The critique of the characters is something I haven't heard before, so I'm not sure if anyone else has found them to "lack the definition needed to turn them into real people." Perhaps this is another flaw of this being the 3rd volume in a series. Added characterization can be found in the first two books, which isn't to say I didn't spend significant time fleshing them out in The Guns of Mars.

It all comes down to individual taste, and you really can't please everyone on all fronts. It can actually be counter-productive to hear nothing but praise, so I really am satisfied with this review. It gives me a look at disparate points of view, and may help me in the creation of future works.

Now, get yourself a copy of The Guns of Mars and tell me what you really think!

Monday, March 14, 2011

False Promise (Minstrel Mondays)

When I was first considering a run for elected office, a lot of things were going through my head. Thoughts of the political system in general made me wonder if it would be a good idea. I asked myself, how could I win at a game where the rules are often skewed by disparate interests on all sides, where honor and integrity are commonly irrelevant? Well, I couldn't, obviously, as was proven by my failed run for the Maine legislature in 2008. It was probably for the best, as I have better things to do than become a politician.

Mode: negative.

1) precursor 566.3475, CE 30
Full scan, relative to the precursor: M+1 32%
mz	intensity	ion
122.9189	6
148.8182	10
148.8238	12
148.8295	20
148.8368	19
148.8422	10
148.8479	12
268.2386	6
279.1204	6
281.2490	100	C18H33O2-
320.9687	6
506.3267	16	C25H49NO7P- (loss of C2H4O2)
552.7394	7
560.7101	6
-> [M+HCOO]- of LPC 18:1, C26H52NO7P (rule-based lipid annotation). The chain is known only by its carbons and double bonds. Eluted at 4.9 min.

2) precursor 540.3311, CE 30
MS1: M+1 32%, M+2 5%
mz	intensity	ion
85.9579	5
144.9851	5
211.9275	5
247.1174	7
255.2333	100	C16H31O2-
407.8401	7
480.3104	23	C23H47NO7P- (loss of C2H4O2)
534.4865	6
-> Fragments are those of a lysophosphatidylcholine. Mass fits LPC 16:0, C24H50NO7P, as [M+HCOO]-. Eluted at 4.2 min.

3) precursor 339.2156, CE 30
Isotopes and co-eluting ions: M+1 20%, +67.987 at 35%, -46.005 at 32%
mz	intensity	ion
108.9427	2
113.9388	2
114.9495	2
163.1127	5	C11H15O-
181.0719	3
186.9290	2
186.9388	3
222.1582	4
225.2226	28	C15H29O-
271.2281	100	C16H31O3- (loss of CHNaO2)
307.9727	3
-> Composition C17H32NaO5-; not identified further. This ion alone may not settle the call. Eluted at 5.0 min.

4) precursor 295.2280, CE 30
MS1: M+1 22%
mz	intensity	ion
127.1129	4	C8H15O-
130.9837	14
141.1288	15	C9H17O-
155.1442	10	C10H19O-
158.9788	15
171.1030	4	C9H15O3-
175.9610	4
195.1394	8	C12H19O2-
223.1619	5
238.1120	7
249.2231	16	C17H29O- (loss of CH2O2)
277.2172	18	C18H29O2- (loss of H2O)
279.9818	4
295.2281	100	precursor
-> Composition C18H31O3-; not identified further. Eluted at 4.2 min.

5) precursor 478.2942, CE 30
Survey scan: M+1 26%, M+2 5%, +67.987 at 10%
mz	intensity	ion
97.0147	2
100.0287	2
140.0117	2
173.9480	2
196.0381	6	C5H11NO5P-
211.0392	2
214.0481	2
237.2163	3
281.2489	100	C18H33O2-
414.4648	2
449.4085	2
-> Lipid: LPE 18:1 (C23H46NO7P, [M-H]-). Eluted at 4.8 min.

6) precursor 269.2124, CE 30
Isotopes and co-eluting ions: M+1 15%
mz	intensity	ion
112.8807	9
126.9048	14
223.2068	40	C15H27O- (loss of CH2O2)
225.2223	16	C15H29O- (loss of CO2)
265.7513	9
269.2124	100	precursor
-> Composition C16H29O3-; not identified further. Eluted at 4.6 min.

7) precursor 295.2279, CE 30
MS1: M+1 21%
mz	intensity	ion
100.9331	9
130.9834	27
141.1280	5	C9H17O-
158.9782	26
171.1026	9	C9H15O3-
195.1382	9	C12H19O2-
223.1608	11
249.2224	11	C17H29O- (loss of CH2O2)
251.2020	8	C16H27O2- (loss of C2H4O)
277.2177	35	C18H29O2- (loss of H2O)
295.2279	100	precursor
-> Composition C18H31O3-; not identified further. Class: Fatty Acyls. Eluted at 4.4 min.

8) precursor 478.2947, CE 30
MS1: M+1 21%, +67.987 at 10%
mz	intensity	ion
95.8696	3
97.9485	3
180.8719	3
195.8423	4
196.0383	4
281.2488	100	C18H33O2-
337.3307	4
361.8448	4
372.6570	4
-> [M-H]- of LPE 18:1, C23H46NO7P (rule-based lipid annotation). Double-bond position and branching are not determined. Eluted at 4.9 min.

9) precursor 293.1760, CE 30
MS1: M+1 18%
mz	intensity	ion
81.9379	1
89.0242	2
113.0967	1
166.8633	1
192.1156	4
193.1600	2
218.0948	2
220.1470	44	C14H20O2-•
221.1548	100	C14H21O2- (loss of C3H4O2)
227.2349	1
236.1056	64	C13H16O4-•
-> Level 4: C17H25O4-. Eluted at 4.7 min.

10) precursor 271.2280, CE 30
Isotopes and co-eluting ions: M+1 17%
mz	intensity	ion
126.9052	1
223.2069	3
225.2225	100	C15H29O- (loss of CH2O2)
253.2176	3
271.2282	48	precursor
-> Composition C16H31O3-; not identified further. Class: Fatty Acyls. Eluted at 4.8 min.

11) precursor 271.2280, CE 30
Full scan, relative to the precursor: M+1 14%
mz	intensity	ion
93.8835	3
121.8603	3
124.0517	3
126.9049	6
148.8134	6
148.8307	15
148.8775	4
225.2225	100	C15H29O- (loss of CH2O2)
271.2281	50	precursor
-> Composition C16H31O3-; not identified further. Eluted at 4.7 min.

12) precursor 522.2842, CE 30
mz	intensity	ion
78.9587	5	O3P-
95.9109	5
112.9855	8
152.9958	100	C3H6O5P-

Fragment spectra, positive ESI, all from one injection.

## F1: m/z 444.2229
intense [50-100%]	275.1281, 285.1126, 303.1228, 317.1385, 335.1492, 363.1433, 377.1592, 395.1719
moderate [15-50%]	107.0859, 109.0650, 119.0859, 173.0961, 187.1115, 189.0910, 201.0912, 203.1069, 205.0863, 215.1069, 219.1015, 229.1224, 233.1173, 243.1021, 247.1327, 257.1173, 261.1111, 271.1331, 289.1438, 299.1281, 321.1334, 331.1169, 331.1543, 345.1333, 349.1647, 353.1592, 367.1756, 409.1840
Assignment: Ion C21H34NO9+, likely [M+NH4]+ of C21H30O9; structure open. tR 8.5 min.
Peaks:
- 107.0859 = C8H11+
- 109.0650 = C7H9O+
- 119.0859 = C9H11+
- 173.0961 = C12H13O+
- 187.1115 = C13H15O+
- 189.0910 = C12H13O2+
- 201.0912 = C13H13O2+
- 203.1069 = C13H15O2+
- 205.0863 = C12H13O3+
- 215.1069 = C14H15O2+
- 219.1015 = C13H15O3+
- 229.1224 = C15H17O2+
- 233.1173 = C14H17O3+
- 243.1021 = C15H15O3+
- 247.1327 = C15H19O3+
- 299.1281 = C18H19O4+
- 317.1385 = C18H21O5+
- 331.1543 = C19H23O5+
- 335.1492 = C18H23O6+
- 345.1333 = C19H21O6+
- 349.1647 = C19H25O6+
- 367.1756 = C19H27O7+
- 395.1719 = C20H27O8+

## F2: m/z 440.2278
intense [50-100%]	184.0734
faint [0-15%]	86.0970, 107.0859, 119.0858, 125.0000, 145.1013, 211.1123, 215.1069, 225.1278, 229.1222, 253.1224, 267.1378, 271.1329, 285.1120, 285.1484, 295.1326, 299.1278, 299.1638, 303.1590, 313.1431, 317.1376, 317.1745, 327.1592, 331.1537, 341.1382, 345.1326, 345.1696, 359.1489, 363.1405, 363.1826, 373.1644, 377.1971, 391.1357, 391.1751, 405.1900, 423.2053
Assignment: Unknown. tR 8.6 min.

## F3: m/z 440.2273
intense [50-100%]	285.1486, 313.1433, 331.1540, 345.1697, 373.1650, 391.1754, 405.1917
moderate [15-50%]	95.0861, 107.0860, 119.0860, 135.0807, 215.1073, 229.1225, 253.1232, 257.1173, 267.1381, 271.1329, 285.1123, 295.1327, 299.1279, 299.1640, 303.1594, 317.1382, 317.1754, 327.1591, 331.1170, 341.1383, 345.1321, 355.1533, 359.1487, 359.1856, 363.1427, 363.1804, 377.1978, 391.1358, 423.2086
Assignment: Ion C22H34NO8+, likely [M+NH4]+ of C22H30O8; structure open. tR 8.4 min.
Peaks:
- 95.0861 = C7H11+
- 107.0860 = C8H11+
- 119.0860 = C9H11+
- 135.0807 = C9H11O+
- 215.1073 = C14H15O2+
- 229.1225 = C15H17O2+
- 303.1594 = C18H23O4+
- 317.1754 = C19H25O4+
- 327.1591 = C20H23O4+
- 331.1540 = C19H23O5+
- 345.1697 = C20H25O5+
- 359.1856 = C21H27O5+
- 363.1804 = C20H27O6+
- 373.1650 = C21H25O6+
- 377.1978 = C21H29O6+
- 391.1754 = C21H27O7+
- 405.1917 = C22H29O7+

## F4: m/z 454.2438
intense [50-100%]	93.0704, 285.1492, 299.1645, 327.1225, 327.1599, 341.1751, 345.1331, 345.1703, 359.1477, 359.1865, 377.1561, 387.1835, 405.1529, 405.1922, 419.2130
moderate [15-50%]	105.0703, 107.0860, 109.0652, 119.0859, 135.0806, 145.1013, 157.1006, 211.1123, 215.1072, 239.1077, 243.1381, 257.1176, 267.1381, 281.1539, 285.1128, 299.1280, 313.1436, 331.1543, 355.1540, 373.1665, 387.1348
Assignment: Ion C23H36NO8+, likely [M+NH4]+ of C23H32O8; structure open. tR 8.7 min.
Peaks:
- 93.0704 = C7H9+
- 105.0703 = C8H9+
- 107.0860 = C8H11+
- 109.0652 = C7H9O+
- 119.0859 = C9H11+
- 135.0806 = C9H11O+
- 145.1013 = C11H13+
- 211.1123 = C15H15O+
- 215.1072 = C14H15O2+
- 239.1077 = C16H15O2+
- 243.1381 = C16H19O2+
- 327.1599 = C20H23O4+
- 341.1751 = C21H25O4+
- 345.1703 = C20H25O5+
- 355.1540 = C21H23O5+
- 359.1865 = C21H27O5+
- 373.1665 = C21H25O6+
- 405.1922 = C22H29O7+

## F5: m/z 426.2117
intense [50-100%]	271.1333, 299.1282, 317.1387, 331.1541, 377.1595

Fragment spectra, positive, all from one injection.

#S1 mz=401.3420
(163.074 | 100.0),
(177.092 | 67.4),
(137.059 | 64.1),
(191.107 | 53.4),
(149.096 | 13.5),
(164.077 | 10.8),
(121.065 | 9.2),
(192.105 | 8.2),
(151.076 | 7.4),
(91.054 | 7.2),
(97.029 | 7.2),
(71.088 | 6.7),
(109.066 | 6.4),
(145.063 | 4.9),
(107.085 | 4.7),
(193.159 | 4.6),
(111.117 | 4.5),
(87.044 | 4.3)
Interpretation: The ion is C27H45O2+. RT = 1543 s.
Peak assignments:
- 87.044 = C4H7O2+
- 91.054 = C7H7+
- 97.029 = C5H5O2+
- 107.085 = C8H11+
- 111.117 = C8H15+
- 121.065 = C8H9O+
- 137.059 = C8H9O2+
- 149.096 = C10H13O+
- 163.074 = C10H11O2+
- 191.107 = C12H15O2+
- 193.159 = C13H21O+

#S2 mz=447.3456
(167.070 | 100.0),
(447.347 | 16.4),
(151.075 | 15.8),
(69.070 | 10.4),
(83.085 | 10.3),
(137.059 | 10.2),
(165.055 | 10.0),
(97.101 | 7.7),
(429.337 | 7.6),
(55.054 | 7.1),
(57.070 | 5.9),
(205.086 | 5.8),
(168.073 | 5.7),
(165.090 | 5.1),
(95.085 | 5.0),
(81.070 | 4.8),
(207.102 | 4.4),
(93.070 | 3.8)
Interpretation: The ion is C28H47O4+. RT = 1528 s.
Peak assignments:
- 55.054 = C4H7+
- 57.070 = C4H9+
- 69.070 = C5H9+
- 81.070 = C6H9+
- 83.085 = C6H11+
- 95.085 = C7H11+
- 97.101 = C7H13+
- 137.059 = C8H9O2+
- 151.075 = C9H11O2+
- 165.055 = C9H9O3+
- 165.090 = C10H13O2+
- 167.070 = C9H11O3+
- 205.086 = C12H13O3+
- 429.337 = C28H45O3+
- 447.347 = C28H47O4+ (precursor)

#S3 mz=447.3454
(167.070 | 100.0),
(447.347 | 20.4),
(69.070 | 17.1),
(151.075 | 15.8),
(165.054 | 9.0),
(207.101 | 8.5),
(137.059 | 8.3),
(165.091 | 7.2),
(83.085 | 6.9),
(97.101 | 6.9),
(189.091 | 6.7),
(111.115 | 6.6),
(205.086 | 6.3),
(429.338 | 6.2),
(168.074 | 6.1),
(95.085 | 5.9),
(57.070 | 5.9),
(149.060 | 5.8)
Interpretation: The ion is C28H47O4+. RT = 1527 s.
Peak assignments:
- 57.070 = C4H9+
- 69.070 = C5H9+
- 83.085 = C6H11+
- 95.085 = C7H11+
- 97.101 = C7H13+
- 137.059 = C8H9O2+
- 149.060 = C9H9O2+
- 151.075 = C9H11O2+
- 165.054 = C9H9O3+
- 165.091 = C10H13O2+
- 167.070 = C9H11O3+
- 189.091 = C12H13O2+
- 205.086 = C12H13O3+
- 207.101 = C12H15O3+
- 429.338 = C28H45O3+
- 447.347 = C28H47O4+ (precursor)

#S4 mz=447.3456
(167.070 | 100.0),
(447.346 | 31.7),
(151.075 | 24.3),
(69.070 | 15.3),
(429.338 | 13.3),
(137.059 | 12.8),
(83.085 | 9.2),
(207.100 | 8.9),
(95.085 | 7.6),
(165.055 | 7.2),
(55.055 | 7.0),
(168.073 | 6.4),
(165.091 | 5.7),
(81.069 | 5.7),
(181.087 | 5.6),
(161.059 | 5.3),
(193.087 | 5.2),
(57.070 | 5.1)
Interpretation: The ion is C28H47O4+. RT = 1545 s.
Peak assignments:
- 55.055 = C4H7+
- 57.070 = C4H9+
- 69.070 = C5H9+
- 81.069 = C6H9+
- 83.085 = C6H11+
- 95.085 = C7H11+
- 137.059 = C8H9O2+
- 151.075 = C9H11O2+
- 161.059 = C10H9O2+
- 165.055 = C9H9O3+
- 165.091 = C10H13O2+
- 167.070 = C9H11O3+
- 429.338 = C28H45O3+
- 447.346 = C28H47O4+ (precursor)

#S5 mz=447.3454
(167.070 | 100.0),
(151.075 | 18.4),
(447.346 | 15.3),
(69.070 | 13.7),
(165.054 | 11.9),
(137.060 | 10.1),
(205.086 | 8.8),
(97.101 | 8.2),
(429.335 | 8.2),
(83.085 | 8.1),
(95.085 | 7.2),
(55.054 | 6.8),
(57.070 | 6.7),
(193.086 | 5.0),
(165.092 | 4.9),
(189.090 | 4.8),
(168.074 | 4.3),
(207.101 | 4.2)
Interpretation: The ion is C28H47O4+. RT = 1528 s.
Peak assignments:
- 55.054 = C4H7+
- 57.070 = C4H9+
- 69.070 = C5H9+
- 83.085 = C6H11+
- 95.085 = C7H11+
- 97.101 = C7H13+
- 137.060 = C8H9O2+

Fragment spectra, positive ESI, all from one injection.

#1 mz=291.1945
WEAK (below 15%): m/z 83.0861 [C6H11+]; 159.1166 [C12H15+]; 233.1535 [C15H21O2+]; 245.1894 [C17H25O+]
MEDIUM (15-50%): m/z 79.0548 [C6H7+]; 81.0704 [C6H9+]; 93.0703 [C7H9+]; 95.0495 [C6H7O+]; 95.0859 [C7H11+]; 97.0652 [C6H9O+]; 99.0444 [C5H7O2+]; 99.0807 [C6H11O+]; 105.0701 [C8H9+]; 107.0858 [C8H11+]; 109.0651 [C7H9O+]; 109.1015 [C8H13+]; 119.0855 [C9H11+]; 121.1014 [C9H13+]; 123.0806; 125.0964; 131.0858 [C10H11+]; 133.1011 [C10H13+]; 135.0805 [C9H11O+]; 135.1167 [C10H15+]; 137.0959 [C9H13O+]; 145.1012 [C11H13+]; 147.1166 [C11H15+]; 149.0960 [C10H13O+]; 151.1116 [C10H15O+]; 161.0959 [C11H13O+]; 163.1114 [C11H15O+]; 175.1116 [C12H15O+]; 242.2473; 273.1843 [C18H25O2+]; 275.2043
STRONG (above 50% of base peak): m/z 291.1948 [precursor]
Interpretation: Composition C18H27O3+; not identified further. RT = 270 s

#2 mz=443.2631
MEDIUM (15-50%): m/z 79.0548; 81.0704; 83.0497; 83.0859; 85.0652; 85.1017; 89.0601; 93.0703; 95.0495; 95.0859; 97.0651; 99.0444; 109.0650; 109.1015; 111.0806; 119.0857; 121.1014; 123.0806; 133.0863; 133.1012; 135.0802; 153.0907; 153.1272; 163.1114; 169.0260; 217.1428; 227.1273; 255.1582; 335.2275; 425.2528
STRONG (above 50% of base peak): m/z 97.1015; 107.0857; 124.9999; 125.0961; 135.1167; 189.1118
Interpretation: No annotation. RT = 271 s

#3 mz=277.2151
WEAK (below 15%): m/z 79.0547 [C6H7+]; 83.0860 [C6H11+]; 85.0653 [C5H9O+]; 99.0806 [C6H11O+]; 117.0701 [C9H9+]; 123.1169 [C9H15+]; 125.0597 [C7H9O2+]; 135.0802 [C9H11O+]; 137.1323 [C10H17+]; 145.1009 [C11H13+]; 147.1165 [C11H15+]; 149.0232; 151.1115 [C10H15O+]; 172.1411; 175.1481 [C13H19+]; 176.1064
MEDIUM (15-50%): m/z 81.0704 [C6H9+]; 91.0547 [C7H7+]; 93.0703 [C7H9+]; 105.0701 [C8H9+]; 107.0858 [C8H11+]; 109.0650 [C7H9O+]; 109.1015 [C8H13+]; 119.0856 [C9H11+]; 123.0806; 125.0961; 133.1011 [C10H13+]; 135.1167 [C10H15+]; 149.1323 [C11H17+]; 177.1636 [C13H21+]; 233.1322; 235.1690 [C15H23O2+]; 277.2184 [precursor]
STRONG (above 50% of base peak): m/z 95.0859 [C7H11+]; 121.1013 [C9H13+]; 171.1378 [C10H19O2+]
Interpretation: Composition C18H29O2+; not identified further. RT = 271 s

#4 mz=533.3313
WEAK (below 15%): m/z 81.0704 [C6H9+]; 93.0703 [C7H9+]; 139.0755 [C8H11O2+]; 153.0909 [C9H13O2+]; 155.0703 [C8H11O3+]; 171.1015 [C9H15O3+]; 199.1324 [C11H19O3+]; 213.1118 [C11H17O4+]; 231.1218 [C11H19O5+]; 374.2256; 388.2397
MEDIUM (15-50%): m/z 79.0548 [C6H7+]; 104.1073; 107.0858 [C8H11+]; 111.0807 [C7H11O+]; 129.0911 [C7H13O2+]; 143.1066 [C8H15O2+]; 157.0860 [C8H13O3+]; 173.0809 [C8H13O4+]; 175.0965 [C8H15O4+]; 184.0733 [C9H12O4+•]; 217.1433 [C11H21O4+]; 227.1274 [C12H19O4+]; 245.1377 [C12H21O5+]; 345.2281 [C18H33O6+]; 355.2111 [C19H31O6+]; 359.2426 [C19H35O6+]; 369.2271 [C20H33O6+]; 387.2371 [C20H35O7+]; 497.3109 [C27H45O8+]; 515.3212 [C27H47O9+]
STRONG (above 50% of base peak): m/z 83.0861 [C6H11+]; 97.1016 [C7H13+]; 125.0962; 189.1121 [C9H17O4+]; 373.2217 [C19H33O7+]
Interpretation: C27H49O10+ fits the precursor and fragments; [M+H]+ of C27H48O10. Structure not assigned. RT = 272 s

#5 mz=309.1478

While I was mulling it all over in 2007, I wrote this little poem, which expressed my feelings at the time. I hope you can find something of value in these words.

They don't want to hear the lies
the truth is what they seek,
until they hear a truth they dislike.
When reality is harsh,
and you can't have your candy store,
just run to a false prophet
spewing forth promises
for a million special interests in constant contradiction,
none of which bear fruit.

False promise,
the key to power and prestige.
you can't get it for real,
so you lie and steal it from the
unwitting populace of peons.

No choice is given
when all play by the
same crooked rules.